Microsoft Office Tutorials and References
In Depth Information
The DATE function returns the serial number that represents a particular
date. This function takes the following arguments:
year — This argument can be one to four digits. If yearis between 0
and 1899 (inclusive), Excel adds that value to 1900 to calculate the
year. For example, =DATE(100,1,2) returns January 2, 2000 (1900+100).
If year is between 1900 and 9999 (inclusive), Excel uses that value as
the year. For example, =DATE(2000,1,2) returns January 2, 2000. If
yearis less than 0 or is 10000 or greater, Excel returns a #NUM! er-
month — This is a number representing the month of the year. If month
is greater than 12, month adds that number of months to the first month
in the year specified. For example, =DATE(1998,14,2) returns the serial
number representing February 2, 1999.
day — This is a number representing the day of the month. If dayis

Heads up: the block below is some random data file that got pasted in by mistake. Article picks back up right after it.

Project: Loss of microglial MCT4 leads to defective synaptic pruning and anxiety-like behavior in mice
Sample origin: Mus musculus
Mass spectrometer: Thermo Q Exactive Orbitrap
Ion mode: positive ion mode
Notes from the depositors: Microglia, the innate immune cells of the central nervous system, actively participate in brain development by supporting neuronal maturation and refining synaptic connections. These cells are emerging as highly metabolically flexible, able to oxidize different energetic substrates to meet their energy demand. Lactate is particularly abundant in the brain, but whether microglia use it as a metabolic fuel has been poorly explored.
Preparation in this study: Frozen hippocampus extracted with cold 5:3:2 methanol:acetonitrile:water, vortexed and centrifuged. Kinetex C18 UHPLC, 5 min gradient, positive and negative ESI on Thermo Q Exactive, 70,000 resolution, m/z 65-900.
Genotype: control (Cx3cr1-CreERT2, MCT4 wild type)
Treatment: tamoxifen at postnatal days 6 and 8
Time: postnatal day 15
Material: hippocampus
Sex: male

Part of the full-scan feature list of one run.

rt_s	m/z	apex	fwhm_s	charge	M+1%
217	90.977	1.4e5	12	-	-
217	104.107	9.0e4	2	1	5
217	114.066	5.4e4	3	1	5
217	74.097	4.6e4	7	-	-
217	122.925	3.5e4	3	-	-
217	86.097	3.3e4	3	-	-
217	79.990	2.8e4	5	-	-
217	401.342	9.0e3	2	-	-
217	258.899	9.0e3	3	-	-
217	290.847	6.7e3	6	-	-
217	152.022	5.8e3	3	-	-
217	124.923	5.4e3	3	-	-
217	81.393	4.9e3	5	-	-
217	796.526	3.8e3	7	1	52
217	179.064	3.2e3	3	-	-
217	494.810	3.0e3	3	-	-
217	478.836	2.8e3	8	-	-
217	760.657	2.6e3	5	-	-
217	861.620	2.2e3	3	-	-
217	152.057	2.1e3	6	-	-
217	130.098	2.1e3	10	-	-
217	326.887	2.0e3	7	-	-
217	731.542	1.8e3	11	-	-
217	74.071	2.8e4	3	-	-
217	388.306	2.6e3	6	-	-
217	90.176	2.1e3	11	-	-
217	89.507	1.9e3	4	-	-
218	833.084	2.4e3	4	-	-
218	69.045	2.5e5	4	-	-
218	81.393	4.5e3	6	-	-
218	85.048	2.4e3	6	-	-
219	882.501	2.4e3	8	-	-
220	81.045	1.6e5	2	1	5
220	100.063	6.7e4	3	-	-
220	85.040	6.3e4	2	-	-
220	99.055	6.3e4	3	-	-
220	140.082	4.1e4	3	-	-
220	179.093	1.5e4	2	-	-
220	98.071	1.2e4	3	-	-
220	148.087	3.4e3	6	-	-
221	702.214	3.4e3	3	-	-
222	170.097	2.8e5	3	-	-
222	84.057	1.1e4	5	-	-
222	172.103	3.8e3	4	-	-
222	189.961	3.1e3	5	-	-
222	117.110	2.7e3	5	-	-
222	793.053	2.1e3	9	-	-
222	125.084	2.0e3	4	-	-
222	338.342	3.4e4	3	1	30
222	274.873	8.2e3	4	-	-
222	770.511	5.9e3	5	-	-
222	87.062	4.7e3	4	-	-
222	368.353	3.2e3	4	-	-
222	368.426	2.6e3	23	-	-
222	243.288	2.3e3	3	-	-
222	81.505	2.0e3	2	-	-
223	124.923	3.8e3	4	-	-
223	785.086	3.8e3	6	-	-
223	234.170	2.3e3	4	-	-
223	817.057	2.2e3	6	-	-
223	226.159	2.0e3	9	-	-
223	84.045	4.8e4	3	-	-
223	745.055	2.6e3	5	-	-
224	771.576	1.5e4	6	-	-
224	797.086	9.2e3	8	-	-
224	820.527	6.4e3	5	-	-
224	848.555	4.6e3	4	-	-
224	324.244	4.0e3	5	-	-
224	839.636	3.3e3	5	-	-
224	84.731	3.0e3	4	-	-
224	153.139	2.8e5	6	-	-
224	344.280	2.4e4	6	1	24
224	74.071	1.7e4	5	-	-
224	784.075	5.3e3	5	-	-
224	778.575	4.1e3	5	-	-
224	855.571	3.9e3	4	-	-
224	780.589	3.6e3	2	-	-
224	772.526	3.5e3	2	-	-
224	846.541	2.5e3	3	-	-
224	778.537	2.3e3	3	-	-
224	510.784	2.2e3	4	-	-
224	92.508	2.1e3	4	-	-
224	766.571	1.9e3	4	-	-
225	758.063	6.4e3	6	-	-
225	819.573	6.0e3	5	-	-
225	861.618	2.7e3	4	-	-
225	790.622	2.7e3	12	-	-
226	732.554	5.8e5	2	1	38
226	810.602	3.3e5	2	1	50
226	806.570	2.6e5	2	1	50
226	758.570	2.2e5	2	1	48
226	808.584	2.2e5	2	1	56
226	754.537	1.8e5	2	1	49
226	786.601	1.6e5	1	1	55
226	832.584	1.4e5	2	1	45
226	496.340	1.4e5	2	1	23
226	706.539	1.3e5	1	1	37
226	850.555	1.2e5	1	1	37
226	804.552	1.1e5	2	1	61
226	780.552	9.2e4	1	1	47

greater than the number of days in the month specified, it adds that
number of days to the first day in the month. For example,
=DATE(1998,1,35) returns the serial number representing February 4,
1998. In a trivial example, =DATE(2011,3,5) returns March 5, 2011.
The true power in the DATE function occurs when one or more of the year,
month, or day are calculated values. Here are some examples:
• If cell A2 contains an invoice date and you want to calculate the
day one month later, you use =DATE(Year(A2),Month(A2)+1,Day(A2)).
• To calculate the beginning of the month, you use
• To calculate the end of the month, you use
=DATE(Year(A2),Month(A2)+1,1) – 1.
The DATE function is amazing because it enables Excel to deal perfectly with
invalid dates. If your calculations for month cause it to exceed 12, this is no
problem. For example, if you ask Excel to calculate =DATE(2010,16,45), Ex-
cel considers the 16th month of 2010 to be April 2011. To find the 45th day of
April 2011, Excel moves ahead to May 15, 2011.
Figure 11.39 shows various results of the DATE and TIME functions.